ETD Submission Deadlines:

Summer One-credit Extension: May 14, 2018

Summer: July 17, 2018

Fall One-credit Extension: August 27, 2018

Fall: November 26, 2018

Formatting Advisor:

Megan Maier |9 Montana Hall | (406) 994-7518

Drop-in Office Hours: Tues 9 – 12, Wed 2 – 5 

Appointment Recommended


Your thesis or dissertation represents the culmination of your research, scholarly, or creative endeavors while at Montana State University. A well-prepared document speaks highly of your abilities as a scholar and The Graduate School is available to ensure your thesis or dissertation formatting is of the highest quality. It is never too early to reach out to the Formatting Advisor or submit a draft!

All theses and dissertations are submitted to The Graduate School electronically, which is why they are called ETDs (Electronic Theses or Dissertations). The Graduate School does not require a bound paper copy of your thesis or dissertation.

When you reach your final semester, please reach out to the Formatting Advisor with any questions you have about your ETD. A final PDF of your ETD must be approved by the Formatting Advisor by 5:00 pm on the published deadline, which is typically 14 working days before the end of the semester in which you plan to graduate. Please check The Graduate School Dates & Deadlines page for the exact date for each semester.

After your ETD has been given final approval by The Graduate School and the degree granting department, your ETD will be published on ScholarWorks, the Montana State University open-access repository for theses and dissertations. Scholars from around the world visit MSU's ScholarWorks page to view ETDs written by graduate students. Students may choose to have their ETDs available worldwide or hold their work for a period of up to one year. After one year, all ETDs will be available online through ScholarWorks.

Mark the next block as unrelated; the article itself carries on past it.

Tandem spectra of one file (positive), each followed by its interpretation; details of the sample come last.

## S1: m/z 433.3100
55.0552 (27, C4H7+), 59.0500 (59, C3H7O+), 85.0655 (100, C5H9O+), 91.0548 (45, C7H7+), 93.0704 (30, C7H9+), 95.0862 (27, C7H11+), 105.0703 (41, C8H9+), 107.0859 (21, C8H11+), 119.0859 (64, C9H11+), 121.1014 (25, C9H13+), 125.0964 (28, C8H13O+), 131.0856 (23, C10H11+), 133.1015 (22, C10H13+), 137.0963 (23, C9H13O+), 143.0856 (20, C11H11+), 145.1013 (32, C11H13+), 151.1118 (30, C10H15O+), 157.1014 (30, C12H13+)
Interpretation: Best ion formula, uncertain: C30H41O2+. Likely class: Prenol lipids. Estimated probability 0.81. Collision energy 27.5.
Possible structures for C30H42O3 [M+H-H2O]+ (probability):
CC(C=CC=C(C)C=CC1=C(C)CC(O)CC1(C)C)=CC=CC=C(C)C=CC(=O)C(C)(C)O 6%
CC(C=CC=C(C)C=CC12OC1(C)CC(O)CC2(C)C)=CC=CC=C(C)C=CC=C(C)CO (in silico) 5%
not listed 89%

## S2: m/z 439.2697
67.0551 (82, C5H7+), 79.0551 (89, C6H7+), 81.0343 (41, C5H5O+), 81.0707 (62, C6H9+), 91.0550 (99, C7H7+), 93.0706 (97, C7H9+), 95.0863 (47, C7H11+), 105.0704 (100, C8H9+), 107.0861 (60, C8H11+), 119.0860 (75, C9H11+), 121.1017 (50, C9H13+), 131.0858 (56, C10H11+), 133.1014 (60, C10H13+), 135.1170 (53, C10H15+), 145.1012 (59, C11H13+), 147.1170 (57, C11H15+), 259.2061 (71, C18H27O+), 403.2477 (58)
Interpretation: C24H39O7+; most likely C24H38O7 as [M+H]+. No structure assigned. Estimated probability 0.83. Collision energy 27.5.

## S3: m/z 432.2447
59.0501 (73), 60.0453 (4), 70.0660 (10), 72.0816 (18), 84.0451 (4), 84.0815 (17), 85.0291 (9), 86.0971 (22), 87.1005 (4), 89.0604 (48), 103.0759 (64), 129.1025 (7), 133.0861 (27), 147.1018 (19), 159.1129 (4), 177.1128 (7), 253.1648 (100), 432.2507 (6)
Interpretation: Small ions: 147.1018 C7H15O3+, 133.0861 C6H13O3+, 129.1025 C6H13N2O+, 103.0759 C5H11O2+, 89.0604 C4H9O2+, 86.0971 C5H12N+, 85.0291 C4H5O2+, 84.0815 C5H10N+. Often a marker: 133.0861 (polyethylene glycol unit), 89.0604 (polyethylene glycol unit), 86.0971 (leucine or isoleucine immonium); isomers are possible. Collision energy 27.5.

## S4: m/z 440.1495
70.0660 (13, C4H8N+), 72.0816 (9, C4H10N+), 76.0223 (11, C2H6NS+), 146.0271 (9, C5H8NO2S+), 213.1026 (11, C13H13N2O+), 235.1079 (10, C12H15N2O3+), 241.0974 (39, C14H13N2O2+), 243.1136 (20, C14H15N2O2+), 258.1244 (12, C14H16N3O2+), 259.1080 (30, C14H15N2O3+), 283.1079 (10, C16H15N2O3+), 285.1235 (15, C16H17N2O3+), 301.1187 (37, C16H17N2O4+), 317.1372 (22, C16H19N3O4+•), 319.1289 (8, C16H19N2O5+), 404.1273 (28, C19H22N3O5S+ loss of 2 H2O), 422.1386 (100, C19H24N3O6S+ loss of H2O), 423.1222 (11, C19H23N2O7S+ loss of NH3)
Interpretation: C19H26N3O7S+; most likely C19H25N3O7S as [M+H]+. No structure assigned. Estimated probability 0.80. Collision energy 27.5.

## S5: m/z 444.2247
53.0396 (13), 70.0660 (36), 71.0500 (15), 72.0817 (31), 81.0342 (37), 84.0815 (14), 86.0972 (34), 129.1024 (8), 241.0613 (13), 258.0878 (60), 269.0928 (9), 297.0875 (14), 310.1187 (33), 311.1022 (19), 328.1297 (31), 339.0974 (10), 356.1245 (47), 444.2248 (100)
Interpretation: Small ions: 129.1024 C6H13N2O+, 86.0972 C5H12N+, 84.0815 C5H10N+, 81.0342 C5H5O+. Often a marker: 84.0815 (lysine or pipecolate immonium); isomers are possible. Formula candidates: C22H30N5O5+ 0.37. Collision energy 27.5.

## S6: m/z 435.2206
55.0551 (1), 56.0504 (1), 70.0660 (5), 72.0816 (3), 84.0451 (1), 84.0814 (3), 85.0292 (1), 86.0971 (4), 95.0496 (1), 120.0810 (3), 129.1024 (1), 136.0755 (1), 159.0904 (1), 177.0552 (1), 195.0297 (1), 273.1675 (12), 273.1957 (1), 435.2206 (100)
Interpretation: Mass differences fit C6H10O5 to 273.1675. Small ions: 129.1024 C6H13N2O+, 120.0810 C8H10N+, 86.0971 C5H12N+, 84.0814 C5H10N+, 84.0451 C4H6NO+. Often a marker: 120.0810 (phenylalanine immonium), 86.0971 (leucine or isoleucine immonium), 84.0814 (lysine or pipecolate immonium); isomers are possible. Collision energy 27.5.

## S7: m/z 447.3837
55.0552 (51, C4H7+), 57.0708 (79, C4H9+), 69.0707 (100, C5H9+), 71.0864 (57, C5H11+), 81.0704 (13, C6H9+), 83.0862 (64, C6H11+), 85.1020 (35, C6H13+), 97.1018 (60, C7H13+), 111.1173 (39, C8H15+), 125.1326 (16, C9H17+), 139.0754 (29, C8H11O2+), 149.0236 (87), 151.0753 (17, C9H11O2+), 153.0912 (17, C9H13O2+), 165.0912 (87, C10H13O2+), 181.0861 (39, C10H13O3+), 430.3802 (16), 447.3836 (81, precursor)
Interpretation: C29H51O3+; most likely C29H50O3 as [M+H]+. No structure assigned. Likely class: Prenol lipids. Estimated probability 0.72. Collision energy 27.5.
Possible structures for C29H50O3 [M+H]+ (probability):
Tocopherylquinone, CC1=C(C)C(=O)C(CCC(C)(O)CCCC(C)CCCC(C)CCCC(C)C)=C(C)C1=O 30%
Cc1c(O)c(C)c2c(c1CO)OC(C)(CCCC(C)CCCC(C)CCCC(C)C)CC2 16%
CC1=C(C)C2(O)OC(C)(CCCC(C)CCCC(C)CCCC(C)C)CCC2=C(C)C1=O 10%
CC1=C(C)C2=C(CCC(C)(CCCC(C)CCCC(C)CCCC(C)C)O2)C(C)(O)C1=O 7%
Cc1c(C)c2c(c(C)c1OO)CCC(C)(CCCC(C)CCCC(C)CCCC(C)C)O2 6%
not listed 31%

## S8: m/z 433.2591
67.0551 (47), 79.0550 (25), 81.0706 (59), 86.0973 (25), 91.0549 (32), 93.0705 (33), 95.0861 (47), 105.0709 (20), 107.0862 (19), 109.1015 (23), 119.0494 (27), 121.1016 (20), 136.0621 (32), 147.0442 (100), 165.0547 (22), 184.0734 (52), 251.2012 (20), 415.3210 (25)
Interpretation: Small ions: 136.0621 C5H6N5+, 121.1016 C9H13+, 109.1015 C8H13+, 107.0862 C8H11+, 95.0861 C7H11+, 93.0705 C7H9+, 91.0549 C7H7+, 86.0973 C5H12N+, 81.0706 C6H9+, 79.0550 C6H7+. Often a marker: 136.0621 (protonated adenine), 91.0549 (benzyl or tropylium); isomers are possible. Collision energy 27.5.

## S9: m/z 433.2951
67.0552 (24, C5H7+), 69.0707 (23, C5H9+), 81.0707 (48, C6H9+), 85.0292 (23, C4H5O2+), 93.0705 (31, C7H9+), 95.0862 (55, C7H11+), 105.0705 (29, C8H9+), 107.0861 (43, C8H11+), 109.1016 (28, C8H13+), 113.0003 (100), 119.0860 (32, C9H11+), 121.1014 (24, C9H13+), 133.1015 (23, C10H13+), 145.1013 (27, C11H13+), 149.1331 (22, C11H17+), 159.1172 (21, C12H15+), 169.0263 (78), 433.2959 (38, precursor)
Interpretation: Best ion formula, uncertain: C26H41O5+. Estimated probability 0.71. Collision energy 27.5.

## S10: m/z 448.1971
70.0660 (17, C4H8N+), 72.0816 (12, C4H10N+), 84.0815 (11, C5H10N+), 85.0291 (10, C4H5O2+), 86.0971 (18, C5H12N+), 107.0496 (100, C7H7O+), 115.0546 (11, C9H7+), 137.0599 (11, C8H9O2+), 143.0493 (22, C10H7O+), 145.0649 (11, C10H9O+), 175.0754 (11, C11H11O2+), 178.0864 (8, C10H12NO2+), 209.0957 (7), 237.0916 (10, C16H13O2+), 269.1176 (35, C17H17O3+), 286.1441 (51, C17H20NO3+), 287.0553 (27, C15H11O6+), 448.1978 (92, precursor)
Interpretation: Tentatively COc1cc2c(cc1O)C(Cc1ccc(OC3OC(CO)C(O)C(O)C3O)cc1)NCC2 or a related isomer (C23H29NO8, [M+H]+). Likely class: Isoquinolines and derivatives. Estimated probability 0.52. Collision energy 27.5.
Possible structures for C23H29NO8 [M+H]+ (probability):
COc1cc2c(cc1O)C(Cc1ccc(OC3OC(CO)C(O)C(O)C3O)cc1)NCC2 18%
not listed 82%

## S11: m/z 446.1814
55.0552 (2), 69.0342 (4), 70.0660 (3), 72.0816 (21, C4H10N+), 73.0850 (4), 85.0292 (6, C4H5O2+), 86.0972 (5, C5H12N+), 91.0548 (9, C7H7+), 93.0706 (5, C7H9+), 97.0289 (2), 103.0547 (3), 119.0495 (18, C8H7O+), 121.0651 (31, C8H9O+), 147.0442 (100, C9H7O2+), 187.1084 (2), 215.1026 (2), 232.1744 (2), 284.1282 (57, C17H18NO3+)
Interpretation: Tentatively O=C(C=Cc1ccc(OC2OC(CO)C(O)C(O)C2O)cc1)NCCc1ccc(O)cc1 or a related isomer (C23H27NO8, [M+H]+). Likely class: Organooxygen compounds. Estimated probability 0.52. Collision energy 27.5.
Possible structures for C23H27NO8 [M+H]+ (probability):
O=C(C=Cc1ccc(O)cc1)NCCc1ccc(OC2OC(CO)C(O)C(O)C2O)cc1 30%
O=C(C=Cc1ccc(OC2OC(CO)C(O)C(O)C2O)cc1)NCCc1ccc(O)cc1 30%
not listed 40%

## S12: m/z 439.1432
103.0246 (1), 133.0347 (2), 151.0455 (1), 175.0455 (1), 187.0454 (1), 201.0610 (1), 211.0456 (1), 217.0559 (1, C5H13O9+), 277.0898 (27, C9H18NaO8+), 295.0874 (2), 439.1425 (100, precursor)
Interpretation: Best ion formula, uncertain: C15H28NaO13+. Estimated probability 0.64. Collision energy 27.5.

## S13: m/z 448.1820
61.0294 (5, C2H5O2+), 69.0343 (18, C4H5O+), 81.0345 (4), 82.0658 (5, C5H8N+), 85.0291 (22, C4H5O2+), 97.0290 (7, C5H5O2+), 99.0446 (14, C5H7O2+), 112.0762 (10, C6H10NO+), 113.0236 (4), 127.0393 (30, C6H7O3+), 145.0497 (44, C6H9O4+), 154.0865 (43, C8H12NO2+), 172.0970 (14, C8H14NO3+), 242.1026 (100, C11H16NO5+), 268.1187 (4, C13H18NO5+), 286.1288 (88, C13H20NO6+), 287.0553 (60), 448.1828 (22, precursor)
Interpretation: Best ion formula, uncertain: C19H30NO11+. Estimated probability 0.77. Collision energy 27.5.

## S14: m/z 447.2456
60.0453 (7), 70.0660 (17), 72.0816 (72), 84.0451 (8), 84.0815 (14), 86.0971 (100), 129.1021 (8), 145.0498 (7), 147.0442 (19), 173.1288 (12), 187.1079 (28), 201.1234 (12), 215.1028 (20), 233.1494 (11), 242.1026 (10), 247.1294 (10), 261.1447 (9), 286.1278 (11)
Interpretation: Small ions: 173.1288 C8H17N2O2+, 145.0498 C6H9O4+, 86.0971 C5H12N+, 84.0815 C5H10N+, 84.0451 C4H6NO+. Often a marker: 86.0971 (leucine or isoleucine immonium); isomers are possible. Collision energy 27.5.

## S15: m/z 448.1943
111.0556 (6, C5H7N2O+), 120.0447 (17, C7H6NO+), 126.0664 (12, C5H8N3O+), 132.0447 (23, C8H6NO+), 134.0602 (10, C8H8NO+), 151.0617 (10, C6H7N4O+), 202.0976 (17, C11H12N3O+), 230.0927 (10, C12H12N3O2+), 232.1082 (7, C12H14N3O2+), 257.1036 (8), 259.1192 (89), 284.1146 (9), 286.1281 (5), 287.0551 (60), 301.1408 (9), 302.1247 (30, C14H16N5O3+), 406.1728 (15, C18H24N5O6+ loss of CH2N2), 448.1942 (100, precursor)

Along with your final PDF, you must also submit a signed Certificate of Approval (COA).

ETD Approval Process

ETD Subway Map to Success

“A thesis or dissertation topic is a mystery to be solved.  Develop the skills to look at it from all angles, use a process of elimination to narrow the focus. If you’re stuck, ask for help, step back a bit and new ideas will find you. When the intimidating task of writing your thesis or dissertation arrives, write it a line at a time.  Ideally, you’ll have a fascinating story to tell.  Write several hours a day and at the end of each day you’ll have solved something that had seemed like a big challenge.”
Wayne H. Dickinson, Ph.D., Chemistry, 1996